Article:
I've seen a lot of posts recently relating to woad, so I've decided to do a little miniseries. In addition, Etaine na Preachain and I will be doing a class on modern applications for woad at Preachain's Pennsic Early Period A&S Day on August 10, 2016.
So.... many of the posts I've seen recently related to folks trying to find "alternatives" such as modern make up or modern body paint. Why find an alternative when you can use the real thing? First and foremost, I'd like to say that processed woad that can be used for body paint is pretty readily available at Pennsic. If you don't go, it's easy to ask a friend to pick you up a few balls of woad from the Liminers Guild for $4 each. I'm still looking for an online source and will add it here when I find it.
What is woad?
Woad is made from the woad plant (Isatis tinctoria). Woad is one of the original sources of blue dyes. The plant is native to Europe and has been gathered and/or cultivated by humans since the stone age.
How is the pigment in woad derived from the plant?
The leaves are chopped up into a fine paste, formed into balls, and left to dry for about four weeks. Then, it was sprinkled with water and allowed to ferment. The resulting balls are then powdered, and for use as body paint, mixed with water or whisky.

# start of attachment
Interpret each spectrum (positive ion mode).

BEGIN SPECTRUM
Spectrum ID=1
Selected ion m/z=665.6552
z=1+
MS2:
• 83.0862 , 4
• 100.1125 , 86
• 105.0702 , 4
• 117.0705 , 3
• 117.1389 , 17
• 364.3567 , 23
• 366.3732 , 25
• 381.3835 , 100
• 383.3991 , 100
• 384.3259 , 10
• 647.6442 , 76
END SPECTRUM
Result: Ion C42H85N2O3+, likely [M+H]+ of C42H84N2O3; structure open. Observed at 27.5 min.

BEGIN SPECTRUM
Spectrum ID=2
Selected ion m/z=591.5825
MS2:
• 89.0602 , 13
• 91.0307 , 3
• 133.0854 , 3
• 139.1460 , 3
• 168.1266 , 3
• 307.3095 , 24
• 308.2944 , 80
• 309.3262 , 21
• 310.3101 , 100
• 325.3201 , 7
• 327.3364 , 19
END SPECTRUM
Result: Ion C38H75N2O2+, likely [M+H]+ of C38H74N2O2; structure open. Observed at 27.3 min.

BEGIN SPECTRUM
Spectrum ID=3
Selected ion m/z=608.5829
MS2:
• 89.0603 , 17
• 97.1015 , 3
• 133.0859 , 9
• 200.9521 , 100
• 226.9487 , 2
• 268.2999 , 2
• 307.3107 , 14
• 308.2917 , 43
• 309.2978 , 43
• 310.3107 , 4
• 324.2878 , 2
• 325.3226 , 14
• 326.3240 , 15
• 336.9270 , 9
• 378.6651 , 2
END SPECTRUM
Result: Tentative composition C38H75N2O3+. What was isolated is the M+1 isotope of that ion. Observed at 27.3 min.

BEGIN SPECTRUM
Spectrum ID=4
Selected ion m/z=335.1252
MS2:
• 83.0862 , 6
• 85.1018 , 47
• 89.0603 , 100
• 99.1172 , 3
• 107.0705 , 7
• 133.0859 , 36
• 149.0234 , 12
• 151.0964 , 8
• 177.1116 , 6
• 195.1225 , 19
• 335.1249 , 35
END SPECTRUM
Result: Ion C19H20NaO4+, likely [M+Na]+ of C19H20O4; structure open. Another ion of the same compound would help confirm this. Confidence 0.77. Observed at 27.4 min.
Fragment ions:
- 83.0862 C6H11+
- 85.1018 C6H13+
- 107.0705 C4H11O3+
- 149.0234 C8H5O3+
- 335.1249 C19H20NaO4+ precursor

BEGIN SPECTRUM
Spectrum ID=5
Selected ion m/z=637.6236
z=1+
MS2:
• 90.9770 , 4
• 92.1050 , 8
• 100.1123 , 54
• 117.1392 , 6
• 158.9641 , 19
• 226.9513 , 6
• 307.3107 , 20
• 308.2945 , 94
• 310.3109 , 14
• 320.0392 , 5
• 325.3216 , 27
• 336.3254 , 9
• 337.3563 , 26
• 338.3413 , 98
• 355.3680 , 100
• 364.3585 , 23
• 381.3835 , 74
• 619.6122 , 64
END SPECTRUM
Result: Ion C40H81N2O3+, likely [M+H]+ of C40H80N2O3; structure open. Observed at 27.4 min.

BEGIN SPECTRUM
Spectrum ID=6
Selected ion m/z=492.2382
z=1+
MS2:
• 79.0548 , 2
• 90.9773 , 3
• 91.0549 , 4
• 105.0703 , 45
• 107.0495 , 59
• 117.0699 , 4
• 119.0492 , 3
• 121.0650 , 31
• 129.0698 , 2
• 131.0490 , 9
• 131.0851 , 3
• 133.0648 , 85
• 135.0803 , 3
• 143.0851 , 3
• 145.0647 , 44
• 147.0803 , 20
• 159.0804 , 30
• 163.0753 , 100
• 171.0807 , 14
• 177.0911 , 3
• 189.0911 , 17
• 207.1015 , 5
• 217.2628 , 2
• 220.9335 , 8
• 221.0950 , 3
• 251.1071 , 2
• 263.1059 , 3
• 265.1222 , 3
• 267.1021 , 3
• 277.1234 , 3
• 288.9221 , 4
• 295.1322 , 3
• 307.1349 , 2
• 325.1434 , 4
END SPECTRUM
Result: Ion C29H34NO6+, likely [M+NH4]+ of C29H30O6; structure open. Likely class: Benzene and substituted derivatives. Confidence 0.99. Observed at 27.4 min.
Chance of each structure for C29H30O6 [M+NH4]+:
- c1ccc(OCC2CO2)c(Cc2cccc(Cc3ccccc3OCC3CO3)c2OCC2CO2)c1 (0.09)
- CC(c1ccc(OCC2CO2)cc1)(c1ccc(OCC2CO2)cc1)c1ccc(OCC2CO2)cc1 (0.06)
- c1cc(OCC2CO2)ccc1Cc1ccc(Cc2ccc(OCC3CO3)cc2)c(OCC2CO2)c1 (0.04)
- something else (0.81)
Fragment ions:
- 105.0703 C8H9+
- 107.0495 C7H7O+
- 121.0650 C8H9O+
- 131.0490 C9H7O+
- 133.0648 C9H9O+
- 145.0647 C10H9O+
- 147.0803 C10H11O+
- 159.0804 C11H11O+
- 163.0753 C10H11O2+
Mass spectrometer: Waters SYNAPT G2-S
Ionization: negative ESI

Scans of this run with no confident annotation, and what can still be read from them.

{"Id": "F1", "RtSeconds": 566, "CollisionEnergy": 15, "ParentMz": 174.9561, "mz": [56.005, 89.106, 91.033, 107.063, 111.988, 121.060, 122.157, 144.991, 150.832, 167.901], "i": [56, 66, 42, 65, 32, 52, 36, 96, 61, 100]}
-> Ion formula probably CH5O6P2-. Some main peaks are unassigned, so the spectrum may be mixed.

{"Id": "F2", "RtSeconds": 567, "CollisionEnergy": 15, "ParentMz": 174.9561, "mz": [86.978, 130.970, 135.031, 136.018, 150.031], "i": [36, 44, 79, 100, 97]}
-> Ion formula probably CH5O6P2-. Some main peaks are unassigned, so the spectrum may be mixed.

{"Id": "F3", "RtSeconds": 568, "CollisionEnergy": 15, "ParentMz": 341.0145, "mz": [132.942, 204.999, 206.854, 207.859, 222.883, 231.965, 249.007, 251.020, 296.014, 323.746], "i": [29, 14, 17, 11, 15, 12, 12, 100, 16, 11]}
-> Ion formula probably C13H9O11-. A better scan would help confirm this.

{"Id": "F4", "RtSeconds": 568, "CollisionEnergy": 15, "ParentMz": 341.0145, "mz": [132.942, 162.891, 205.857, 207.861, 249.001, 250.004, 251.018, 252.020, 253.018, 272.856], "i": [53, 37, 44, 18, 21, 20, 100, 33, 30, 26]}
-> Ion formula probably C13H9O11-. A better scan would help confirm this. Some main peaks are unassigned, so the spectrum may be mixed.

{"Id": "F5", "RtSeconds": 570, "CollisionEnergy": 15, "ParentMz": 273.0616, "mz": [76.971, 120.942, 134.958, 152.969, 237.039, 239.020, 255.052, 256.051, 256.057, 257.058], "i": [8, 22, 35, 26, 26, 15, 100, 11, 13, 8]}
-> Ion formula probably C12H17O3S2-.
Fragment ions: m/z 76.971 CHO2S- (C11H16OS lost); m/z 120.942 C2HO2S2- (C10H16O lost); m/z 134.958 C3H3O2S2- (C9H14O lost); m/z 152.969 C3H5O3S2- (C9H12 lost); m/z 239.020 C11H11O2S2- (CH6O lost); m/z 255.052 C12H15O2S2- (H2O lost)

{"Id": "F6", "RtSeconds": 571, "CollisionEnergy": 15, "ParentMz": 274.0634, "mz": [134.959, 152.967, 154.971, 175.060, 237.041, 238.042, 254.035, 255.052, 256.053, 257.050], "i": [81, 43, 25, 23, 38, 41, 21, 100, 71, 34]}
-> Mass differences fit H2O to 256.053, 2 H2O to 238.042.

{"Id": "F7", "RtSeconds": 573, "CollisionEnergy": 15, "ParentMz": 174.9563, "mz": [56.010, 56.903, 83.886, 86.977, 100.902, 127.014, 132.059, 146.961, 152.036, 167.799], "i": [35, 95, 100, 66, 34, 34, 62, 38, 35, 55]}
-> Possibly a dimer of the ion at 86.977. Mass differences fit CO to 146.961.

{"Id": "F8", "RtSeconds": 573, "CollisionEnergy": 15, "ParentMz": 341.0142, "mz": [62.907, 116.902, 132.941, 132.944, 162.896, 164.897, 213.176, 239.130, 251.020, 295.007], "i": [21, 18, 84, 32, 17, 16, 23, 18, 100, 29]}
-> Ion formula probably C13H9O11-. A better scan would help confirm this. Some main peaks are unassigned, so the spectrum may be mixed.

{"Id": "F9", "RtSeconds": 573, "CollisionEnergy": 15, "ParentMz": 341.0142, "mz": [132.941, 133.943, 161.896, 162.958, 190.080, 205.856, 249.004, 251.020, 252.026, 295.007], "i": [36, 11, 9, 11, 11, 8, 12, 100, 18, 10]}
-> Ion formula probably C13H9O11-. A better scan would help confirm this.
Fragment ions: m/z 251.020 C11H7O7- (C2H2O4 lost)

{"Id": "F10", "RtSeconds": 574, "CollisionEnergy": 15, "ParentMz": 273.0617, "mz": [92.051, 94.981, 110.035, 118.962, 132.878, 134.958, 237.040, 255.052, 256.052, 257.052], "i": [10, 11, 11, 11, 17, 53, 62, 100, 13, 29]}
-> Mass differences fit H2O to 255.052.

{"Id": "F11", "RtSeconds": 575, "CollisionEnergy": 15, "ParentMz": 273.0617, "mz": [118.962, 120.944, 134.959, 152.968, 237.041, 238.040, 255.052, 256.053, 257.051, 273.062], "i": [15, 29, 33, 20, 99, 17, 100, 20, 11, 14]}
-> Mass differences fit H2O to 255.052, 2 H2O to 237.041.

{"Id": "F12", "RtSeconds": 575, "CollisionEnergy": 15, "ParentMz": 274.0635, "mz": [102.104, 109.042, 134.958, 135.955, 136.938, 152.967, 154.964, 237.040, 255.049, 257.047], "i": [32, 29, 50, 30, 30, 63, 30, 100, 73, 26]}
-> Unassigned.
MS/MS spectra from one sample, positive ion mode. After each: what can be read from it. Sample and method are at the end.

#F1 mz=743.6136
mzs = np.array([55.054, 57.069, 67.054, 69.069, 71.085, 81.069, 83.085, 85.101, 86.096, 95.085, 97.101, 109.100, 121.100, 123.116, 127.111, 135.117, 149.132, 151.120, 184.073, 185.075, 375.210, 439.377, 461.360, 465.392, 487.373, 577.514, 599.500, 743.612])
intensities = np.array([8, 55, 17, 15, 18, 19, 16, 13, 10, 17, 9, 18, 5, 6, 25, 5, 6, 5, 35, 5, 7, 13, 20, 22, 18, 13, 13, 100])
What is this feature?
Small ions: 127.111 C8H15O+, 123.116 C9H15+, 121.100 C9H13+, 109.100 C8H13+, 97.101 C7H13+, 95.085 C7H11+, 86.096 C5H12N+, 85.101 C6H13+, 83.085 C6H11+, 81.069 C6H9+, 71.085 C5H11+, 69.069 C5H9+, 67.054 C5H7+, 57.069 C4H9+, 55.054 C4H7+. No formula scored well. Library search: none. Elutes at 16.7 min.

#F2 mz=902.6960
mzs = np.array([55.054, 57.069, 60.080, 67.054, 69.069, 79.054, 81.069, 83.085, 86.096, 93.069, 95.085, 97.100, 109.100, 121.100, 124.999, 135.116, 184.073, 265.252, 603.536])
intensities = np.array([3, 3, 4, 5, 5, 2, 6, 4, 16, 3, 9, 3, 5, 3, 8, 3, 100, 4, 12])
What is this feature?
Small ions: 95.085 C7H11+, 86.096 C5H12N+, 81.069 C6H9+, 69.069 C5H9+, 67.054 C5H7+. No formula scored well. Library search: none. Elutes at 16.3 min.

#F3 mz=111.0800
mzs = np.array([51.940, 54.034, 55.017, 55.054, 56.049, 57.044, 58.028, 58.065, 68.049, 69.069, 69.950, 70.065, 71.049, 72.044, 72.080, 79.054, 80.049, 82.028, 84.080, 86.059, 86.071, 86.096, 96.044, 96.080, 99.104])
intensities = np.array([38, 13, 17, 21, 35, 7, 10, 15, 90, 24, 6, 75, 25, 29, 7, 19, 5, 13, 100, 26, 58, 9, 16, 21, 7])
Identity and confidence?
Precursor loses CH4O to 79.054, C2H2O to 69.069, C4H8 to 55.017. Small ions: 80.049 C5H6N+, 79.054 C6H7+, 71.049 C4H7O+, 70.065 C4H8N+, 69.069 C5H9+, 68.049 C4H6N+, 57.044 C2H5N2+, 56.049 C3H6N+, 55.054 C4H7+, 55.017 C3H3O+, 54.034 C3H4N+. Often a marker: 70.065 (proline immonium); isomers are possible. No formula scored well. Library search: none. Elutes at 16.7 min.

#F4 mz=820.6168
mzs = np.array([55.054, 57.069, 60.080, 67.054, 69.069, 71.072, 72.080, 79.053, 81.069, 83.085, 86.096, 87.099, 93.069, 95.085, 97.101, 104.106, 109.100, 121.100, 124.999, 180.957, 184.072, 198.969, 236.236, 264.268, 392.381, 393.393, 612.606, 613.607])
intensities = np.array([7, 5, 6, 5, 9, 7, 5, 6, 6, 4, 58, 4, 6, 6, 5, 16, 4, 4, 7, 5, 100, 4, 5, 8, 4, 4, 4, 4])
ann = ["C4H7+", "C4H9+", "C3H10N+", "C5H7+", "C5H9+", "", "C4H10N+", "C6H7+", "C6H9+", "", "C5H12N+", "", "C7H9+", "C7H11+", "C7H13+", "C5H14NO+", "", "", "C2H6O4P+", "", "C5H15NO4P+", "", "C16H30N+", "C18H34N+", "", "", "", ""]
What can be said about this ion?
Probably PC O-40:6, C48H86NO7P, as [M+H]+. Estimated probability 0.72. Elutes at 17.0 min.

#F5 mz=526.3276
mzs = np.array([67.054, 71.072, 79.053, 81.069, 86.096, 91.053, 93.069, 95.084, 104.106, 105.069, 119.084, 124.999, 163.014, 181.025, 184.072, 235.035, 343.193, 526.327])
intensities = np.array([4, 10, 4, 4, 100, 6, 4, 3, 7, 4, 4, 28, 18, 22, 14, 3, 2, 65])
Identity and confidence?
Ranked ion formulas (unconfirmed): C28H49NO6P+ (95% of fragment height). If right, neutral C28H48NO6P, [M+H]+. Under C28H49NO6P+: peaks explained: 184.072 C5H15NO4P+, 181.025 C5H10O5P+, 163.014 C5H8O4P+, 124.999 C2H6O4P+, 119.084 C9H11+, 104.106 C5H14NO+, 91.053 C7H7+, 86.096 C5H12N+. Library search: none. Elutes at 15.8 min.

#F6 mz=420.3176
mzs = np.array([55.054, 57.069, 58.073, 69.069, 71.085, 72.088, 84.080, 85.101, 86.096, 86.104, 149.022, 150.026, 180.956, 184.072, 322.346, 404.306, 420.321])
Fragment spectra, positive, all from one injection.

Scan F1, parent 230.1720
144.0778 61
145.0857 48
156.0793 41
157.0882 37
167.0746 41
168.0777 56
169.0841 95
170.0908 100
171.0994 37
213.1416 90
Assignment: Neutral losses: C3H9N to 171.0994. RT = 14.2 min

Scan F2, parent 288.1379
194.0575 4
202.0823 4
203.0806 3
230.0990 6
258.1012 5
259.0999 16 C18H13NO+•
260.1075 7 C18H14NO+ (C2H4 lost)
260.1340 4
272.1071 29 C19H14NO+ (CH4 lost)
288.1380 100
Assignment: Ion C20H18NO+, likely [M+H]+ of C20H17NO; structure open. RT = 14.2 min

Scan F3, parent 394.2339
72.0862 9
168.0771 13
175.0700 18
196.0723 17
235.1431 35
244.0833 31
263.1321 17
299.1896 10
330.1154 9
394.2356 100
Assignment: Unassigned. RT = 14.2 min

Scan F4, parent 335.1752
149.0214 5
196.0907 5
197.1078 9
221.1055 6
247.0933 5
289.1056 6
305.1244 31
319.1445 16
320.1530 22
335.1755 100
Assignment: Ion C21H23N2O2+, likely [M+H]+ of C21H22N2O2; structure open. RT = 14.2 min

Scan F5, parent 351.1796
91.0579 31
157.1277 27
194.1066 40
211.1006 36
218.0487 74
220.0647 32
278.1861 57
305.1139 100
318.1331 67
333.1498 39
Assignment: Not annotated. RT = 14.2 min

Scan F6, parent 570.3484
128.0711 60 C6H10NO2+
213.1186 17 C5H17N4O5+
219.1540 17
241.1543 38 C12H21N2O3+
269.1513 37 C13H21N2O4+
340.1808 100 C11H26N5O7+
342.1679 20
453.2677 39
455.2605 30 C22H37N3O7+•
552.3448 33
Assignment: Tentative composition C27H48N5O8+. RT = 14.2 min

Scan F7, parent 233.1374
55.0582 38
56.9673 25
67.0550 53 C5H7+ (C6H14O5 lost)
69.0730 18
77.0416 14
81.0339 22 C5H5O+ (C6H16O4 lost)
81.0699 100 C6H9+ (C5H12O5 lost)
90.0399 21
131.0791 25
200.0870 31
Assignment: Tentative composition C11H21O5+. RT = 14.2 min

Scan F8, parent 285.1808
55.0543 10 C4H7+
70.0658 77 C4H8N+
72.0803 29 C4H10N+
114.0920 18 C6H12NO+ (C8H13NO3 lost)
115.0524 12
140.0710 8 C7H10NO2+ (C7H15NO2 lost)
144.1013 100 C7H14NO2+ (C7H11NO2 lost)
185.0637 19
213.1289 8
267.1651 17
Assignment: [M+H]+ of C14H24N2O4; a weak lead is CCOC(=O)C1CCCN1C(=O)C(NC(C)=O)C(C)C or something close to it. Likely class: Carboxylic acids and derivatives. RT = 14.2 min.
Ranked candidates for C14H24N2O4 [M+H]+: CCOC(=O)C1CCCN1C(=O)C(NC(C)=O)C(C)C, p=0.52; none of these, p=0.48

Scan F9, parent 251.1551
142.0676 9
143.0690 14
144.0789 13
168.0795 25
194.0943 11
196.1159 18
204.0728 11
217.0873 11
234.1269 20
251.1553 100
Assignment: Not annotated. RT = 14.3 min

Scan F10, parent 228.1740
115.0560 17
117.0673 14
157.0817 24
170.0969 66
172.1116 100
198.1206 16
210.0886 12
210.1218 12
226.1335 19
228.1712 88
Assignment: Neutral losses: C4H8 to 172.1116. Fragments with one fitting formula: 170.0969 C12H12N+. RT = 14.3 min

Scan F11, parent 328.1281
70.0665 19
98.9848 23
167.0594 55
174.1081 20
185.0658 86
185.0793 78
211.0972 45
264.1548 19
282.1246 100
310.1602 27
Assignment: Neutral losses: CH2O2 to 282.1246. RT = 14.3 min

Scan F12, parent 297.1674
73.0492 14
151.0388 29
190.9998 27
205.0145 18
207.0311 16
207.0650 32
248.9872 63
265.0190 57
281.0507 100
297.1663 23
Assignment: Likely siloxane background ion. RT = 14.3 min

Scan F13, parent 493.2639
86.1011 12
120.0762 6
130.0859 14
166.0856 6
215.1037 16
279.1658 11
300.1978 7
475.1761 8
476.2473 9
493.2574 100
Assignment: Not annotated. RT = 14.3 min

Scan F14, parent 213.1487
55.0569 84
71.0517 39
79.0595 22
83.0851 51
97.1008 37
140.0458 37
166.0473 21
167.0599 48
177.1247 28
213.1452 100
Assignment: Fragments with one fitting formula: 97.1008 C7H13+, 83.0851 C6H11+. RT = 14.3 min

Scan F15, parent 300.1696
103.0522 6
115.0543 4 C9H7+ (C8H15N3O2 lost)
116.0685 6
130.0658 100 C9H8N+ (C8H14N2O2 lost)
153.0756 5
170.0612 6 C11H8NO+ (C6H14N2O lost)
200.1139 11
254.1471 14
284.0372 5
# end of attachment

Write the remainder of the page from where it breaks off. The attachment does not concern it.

Historical Evidence for Woad as body paint
According to historical accounts, the Britons "dye their bodies with woad, which produces a blue colour" (Caesar, Gallic War, V.14; also Pomponius Mela, III.6.51). In ancient times, it seems to have been used as a ceremonial accompaniment to battle, whether to intimidate foes or paint symbols of protection.
Some scholars also speculate that the plant was believed to have magical properties, based on its medicinal applications- the ability to staunch bleeding and anti-bacterial properties (Carr, 2005). Such properties would have been ideal for a body paint worn into battle!
In modern reenactment, it is used before battle to beautify and to unify, and to allow the artists to put love in the form of art on to each warrior before a battle. It is used before we have ceremonies, to signify the importance of an occasion and connect us with our ancestors. The act of applying woad is an act of art in and of itself, in which the artist strives to use the natural features of the body to enhance the woad.
Many fiber artisans who spin, dye and weave their own fabrics still use woad as a dye to achieve shades of blue and/or indigo.
Next up in the series: Processing Woad to Create Body Paint